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Transcript of Golgi Apparatus
The Golgi apparatus is one of many organelles found in all eukaryotic cells.
The Golgi body is made up of any number of disconnected flattened sacs, also known as cisternae. The number of stacks ranges from a few to hundreds. The number of stacks is directly related to how active the cell is in secreting proteins, the more active the cell, the more stacks.
The Golgi apparatus is an important part of the endomembrane system, without it, all other organelles within this system would be unable to function. Vesicles from the ER fuse to the closet Golgi membrane called the cis-Golgi. Molecules travel through the Golgi apparatus until they reach the farthest membrane, the trans-Golgi. As this is occurring, the substances within the vesicle are sorted, modified, and packaged.
Golgi apparatus receives a transport vesicle from the rough ER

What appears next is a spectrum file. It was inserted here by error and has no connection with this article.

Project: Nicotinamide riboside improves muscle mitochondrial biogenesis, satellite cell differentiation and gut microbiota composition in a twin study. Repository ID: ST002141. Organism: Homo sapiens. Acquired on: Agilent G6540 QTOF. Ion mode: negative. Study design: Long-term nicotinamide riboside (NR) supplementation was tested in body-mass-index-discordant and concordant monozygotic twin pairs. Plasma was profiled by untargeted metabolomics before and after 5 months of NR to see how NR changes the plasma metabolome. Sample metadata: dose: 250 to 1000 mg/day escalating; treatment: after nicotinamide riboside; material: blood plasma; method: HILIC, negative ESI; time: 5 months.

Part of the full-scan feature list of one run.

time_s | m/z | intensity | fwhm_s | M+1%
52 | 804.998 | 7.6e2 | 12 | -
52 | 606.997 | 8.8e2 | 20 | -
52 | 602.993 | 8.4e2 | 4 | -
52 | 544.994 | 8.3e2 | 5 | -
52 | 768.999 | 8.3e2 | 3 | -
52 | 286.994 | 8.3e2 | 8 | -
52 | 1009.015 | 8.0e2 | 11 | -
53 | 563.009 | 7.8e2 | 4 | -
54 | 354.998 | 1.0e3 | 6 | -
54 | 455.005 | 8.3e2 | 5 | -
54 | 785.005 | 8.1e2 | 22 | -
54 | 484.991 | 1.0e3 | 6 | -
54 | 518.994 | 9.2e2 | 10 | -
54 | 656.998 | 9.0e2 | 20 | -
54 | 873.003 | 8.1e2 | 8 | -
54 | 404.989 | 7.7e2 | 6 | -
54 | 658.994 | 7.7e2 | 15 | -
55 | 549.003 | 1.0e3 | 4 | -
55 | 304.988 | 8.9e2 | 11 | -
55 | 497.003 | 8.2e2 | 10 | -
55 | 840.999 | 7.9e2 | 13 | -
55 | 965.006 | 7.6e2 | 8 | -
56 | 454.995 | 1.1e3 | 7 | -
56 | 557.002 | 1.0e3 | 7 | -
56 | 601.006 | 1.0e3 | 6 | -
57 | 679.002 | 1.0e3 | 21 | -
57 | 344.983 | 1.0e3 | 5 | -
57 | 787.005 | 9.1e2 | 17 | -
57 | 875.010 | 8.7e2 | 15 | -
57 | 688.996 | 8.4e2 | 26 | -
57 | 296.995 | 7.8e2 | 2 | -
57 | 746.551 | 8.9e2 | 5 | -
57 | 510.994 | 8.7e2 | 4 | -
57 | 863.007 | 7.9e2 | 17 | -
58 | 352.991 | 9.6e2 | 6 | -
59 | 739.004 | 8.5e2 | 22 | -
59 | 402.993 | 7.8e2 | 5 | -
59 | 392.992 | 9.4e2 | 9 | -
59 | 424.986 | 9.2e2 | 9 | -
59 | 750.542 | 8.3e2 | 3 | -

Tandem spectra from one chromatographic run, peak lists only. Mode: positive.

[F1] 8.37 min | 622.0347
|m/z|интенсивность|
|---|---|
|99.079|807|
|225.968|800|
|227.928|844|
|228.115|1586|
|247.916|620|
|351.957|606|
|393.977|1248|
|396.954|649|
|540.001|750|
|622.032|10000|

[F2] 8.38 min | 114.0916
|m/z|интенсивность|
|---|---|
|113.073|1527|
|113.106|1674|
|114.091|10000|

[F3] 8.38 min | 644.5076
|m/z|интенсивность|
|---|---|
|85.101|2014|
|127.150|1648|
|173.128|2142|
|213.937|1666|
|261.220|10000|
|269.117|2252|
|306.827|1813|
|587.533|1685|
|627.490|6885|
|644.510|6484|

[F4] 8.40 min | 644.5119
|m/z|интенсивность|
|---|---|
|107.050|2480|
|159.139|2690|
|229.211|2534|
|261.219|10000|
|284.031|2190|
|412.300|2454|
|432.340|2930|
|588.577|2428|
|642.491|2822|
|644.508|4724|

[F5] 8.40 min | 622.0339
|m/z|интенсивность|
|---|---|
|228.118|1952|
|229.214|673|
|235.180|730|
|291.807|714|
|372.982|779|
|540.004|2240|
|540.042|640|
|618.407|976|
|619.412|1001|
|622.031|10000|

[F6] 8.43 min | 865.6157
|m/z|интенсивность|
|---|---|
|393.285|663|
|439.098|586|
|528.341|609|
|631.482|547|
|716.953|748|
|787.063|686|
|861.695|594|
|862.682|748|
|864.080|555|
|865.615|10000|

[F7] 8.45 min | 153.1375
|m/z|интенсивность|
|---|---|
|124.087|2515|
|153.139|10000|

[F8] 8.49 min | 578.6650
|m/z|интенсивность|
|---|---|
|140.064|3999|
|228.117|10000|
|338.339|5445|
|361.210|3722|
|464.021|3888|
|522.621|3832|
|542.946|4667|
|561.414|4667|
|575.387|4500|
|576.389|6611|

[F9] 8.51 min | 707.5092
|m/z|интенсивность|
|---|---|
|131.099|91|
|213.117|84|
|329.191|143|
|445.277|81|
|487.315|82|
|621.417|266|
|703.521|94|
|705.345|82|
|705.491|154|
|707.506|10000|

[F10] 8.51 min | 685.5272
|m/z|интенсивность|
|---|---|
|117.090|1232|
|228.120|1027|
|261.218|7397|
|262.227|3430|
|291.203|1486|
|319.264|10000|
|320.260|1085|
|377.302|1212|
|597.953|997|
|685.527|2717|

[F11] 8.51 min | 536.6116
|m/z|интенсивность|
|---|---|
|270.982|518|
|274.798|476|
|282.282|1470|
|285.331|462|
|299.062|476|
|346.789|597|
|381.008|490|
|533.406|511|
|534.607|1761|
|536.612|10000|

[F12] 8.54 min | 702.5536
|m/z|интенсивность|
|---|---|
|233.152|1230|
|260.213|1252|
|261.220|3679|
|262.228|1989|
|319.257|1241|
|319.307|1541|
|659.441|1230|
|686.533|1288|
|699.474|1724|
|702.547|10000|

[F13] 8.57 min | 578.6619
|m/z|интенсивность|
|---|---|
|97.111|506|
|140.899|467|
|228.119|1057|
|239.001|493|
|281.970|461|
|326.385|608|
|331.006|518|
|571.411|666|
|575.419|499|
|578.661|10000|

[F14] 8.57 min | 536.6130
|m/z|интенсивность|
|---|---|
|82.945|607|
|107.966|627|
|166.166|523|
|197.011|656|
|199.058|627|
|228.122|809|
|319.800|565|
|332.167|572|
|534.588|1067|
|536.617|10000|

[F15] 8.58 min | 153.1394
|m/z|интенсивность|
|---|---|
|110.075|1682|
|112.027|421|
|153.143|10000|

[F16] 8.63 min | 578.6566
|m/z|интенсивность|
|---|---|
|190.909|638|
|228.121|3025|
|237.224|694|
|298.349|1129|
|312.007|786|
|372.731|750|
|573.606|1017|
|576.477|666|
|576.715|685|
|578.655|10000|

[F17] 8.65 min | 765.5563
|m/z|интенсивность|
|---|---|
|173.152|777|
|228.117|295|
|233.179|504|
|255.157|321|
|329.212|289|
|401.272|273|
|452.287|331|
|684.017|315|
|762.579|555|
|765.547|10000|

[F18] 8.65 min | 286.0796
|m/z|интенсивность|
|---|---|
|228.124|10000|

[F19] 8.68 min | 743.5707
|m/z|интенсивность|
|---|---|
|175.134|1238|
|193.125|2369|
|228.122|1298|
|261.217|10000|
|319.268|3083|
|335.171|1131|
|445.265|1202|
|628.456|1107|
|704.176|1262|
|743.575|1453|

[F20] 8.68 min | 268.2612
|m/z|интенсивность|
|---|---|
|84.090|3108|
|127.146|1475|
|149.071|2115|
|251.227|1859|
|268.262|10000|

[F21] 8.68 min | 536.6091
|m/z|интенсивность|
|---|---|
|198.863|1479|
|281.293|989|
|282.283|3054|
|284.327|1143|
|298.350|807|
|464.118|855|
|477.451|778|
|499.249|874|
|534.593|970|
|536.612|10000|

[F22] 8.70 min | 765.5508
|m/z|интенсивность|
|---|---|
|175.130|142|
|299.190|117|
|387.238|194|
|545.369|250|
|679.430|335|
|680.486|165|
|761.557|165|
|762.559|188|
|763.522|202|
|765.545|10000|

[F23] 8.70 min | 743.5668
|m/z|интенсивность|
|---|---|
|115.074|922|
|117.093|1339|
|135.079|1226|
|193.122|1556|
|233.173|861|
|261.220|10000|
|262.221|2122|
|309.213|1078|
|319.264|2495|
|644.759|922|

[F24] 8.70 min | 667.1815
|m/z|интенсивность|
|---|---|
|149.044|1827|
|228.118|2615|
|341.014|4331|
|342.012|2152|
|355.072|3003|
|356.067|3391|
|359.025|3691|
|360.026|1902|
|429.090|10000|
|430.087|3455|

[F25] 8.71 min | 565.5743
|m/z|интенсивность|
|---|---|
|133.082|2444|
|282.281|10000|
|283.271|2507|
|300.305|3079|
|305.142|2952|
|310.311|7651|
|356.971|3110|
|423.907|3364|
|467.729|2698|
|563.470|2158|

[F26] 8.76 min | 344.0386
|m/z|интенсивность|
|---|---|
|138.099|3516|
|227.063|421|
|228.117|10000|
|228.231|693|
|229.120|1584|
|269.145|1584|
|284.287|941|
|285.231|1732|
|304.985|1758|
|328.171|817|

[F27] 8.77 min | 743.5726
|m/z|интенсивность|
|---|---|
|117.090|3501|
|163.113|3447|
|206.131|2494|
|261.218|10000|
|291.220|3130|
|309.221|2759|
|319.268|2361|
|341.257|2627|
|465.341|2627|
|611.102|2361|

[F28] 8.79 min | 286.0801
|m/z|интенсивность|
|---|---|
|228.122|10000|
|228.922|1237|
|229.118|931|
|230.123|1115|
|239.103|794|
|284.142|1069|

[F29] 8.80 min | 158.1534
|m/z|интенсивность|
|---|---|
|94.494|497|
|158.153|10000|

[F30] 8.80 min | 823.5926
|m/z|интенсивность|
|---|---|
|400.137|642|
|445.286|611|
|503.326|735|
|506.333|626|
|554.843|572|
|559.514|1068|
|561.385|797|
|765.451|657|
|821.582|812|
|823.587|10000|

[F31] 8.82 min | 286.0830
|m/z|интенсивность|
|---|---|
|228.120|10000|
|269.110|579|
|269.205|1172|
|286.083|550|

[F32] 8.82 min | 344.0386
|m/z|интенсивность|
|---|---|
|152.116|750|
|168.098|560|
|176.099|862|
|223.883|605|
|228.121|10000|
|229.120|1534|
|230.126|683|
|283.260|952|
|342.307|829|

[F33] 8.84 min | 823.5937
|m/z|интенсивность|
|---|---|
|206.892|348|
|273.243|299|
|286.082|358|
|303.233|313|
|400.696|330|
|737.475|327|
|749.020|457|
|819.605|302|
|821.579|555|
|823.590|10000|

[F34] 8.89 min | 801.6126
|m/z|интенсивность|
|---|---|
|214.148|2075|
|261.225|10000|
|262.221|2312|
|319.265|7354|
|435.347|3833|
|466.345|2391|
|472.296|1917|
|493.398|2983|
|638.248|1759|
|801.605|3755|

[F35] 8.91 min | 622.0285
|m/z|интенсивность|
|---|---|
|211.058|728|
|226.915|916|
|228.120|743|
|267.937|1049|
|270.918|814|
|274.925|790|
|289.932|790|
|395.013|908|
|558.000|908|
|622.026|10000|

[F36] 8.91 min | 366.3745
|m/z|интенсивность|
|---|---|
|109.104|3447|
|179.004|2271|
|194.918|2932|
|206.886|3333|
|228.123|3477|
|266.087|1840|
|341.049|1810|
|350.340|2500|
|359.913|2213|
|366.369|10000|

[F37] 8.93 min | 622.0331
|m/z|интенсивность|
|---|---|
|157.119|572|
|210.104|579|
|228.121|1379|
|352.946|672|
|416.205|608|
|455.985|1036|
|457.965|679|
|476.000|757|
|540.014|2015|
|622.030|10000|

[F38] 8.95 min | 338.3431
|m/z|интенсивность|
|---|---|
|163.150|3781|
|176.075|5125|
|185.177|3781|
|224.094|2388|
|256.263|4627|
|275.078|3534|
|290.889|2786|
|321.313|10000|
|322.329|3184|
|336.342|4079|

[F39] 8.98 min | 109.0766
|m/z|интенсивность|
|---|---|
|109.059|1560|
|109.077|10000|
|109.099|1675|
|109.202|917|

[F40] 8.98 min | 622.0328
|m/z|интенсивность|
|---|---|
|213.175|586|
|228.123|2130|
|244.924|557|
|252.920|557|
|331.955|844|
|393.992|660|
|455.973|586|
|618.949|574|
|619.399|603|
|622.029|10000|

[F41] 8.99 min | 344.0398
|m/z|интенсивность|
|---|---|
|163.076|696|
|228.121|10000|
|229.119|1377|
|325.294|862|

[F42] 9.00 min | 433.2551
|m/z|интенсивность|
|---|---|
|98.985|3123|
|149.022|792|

Golgi apparatus sorts substances
Golgi apparatus modifies sorted substances
Golgi apparatus packages sorted and modified proteins to be sent to their destination
After being packaged the transport vesicle is directed to its appropriate destination: the plasma membrane or a lysosome.
When producing a lysosome, the Golgi body uses enzymes from the rough ER.
The transport vesicle from the rough ER enters the cis Golgi, where is undergoes a series of chemical reactions. A fully mature lysosome is then released from the trans face.
incoming transport vesicle
outgoing transport vesicle
Without lysosomes, the cell would be unable to break down materials, and without the Golgi body, there would be no lysosomes.
Without the Golgi body the cell would die.
The Golgi apparatus is a part of the endomembrane system, located just outside of the endoplasmic reticulum.
When a transport vesicle reaches the plasma membrane it will either fuse with the plasma membrane or exit the cell in a process known as exocytosis.
creation of lysosomes
The Golgi apparatus is like the mailman of the cell. It receives "packages," then sorts them and sends them to their destination.